Buyer demographics remain mostly people 45 to 70, with a few younger families entering the vacation investment market. “We also see a lot of professionals in their 30s and 40s who travel for work and/or work from home and are relocating here from metropolitan areas around the country for a better quality of life,” Mr. O’Neill said
Celebrities who call Park City home include Michael Jordan, Will Smith and Cheech Marin.
New development is trending toward styles that are a bit homier than the very modern designs seen in 2015-16, Mr. O’Neill said. “Much of our inventory is older stock, so buyers need to envision a remodel to create the home of their dreams,” he said.
“The market is seeing stable appreciation while buyers begin to find opportunity in remodel projects. High-end development is also flourishing,” he said.
He also notes that many vacation/investment buyers are purchasing condos. “The amenities of the condo product drive strong rental revenue numbers helping to mitigate carry costs,” Mr. O’Neill said. “Second-home buyers are buying standalone homes that enjoy a more private setting and provide more room to entertain.”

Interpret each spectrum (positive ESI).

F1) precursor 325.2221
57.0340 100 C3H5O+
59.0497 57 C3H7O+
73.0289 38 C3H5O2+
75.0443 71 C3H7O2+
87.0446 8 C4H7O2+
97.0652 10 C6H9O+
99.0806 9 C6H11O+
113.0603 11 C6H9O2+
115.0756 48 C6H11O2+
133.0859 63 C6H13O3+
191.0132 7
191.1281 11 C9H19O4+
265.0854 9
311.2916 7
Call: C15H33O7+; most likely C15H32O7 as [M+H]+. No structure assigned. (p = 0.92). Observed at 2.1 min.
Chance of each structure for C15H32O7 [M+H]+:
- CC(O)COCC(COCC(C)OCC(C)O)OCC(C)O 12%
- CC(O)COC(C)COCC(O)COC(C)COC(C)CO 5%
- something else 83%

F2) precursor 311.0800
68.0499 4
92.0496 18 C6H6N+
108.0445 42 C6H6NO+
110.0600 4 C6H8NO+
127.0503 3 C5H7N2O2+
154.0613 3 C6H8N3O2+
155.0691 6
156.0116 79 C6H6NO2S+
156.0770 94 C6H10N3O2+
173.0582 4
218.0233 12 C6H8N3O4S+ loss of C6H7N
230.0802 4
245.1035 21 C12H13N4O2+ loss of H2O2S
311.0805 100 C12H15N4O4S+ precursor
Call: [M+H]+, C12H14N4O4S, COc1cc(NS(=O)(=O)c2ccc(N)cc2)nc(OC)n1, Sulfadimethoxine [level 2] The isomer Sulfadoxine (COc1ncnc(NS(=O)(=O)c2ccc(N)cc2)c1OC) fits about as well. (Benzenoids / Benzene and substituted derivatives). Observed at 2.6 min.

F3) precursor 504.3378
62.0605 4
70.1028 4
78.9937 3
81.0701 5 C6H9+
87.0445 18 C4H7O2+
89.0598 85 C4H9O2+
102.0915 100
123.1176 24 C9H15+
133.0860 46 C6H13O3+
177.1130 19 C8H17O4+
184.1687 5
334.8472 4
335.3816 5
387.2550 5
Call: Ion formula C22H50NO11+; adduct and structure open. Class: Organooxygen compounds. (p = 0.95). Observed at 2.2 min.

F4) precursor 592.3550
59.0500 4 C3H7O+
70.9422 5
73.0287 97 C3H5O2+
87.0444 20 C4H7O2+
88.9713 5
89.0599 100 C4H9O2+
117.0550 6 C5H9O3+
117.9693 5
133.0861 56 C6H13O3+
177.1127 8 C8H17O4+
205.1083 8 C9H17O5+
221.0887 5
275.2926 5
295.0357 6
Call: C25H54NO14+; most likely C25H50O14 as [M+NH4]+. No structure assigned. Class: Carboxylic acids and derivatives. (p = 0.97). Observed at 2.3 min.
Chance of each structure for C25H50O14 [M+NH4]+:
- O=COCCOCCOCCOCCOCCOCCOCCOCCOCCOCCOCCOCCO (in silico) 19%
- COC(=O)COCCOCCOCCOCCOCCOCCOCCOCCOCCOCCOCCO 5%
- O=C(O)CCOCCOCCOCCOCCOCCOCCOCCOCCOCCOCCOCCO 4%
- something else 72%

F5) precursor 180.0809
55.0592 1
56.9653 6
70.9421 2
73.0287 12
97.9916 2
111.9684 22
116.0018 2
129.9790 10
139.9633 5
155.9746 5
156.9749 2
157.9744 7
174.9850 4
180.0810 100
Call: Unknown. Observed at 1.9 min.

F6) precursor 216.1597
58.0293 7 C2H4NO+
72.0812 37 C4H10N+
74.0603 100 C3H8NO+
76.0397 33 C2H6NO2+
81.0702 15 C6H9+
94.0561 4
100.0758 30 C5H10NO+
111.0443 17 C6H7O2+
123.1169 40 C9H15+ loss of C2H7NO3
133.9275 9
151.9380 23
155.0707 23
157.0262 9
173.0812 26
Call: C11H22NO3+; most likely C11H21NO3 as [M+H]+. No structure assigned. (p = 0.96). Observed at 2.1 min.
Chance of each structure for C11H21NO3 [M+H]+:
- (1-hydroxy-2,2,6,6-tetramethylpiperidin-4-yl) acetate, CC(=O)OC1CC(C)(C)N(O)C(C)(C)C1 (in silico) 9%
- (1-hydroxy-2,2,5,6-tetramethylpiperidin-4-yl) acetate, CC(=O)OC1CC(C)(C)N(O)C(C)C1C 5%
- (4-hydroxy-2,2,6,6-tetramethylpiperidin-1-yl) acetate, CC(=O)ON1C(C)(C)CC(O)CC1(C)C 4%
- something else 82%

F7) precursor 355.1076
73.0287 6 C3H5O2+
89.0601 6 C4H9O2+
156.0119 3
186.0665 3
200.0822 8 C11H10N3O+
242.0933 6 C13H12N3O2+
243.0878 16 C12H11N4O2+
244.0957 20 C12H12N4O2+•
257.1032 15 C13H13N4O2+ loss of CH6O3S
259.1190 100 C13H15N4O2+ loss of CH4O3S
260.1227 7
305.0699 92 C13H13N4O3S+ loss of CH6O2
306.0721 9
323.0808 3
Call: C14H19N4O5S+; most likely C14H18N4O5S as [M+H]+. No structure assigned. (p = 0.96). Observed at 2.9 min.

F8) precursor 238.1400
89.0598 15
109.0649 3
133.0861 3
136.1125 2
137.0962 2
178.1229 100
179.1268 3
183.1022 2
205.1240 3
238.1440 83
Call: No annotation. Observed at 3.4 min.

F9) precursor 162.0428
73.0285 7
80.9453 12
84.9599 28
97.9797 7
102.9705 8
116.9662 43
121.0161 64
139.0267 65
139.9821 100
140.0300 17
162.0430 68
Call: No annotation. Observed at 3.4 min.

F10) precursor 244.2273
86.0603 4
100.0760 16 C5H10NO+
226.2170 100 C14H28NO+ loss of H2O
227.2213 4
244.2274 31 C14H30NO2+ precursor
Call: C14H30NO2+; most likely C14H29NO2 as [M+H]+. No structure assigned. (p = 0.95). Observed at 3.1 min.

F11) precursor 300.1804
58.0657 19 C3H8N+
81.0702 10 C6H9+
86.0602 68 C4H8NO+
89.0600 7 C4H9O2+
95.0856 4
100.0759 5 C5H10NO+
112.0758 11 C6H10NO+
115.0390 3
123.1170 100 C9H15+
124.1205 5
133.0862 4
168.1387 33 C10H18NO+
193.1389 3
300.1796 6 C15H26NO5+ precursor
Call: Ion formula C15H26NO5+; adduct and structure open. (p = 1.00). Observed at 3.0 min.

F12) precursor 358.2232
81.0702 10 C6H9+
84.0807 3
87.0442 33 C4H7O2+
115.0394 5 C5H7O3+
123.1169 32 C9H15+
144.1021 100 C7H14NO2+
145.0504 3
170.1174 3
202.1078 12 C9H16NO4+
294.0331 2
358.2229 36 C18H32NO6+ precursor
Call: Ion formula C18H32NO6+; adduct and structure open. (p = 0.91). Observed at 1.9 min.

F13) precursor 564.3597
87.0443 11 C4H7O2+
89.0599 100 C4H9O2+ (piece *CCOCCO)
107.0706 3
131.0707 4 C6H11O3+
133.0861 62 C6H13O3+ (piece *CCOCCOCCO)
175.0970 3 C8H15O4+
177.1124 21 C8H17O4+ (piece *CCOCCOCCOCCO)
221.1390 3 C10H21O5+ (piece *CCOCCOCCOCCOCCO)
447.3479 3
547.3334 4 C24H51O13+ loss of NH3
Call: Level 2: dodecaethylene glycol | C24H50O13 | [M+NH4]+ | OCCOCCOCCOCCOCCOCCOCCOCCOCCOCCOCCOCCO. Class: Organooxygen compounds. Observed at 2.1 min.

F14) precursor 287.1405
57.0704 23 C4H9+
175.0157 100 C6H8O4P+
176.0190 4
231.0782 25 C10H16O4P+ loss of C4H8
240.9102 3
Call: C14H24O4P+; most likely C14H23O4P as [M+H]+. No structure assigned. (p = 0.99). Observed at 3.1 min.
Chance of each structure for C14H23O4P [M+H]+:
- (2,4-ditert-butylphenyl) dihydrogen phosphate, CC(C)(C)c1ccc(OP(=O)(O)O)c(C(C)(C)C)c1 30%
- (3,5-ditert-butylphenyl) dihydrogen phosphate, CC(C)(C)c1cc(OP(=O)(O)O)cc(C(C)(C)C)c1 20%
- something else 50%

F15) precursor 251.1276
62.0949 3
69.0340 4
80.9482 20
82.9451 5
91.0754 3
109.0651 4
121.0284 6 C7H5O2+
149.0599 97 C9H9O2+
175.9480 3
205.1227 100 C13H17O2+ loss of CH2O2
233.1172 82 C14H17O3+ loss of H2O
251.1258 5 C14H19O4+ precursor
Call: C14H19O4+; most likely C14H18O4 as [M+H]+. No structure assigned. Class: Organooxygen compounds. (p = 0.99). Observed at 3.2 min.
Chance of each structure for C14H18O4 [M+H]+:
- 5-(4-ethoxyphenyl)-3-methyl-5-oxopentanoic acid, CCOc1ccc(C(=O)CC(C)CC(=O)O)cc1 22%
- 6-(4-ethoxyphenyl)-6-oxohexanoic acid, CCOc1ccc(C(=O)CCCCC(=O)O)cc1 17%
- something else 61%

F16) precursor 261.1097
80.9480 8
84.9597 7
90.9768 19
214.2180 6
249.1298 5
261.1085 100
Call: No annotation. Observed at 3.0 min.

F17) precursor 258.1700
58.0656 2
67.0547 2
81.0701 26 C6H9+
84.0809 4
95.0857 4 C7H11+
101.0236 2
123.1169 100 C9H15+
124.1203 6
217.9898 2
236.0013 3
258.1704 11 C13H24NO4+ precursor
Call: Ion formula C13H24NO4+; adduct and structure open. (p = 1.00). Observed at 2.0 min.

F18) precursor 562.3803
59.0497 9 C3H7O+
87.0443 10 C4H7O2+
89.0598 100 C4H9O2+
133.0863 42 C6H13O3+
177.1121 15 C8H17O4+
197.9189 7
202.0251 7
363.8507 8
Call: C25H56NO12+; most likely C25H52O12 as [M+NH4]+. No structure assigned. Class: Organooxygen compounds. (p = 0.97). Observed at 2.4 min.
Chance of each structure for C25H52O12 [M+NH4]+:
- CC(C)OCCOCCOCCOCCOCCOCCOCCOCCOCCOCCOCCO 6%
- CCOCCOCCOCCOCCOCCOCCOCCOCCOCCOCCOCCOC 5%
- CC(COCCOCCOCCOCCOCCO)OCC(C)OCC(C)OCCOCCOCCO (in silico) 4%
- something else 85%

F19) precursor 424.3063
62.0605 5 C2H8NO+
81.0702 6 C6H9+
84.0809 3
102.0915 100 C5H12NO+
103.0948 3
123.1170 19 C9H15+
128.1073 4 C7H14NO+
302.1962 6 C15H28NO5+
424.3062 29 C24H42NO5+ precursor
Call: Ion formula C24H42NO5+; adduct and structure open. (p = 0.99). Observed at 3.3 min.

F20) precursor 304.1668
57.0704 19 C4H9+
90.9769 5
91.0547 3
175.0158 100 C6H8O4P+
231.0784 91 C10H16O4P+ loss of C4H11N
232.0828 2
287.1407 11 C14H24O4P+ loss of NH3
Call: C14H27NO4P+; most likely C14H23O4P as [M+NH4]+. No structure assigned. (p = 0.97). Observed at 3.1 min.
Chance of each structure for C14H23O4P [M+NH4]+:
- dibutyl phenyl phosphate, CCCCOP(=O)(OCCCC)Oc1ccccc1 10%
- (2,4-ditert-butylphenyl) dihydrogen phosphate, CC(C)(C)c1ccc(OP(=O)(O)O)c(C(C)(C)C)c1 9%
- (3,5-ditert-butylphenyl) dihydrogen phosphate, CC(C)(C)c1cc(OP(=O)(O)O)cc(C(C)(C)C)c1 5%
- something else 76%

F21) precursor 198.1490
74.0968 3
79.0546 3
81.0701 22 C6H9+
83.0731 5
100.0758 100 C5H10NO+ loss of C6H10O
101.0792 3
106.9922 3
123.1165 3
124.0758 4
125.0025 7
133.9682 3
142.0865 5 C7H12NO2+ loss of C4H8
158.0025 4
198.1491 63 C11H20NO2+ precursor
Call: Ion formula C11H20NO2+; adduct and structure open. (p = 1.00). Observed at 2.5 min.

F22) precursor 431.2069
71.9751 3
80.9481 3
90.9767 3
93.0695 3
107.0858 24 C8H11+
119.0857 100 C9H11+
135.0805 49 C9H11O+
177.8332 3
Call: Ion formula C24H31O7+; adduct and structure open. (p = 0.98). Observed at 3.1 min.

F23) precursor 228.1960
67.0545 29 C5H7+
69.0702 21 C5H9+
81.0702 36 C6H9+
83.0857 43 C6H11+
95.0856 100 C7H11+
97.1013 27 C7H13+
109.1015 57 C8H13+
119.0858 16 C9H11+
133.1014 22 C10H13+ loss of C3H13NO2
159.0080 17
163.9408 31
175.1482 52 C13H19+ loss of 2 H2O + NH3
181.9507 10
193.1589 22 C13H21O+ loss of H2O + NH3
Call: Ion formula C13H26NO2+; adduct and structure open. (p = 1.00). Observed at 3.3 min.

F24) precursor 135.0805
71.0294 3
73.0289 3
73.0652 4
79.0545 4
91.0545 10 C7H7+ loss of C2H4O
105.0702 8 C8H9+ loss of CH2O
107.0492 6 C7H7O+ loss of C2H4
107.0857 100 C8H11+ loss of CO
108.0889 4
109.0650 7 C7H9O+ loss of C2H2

While the most sought-after locale is Deer Valley with ski-on, ski-off access, where prices starting at $4 million, homes in town run about $1.4 million, while condos are available (studios to one-bedrooms) from $90,000 and up.
On The Market
Location: Park City, Utah
Price: $8.9 million
This six-bedroom, seven-and-a-half-bathroom in the gated neighborhood of Bald Mountain offers sweeping views of the Deer Valley.
Location: Deer Valley, Utah
Price: $3.15 million
Located in the St. Regis Deer Valley, this 1,964-square-foot, three bedroom, three-and-a-half bathroom condo affords luxury resort-style living in Deer Valley.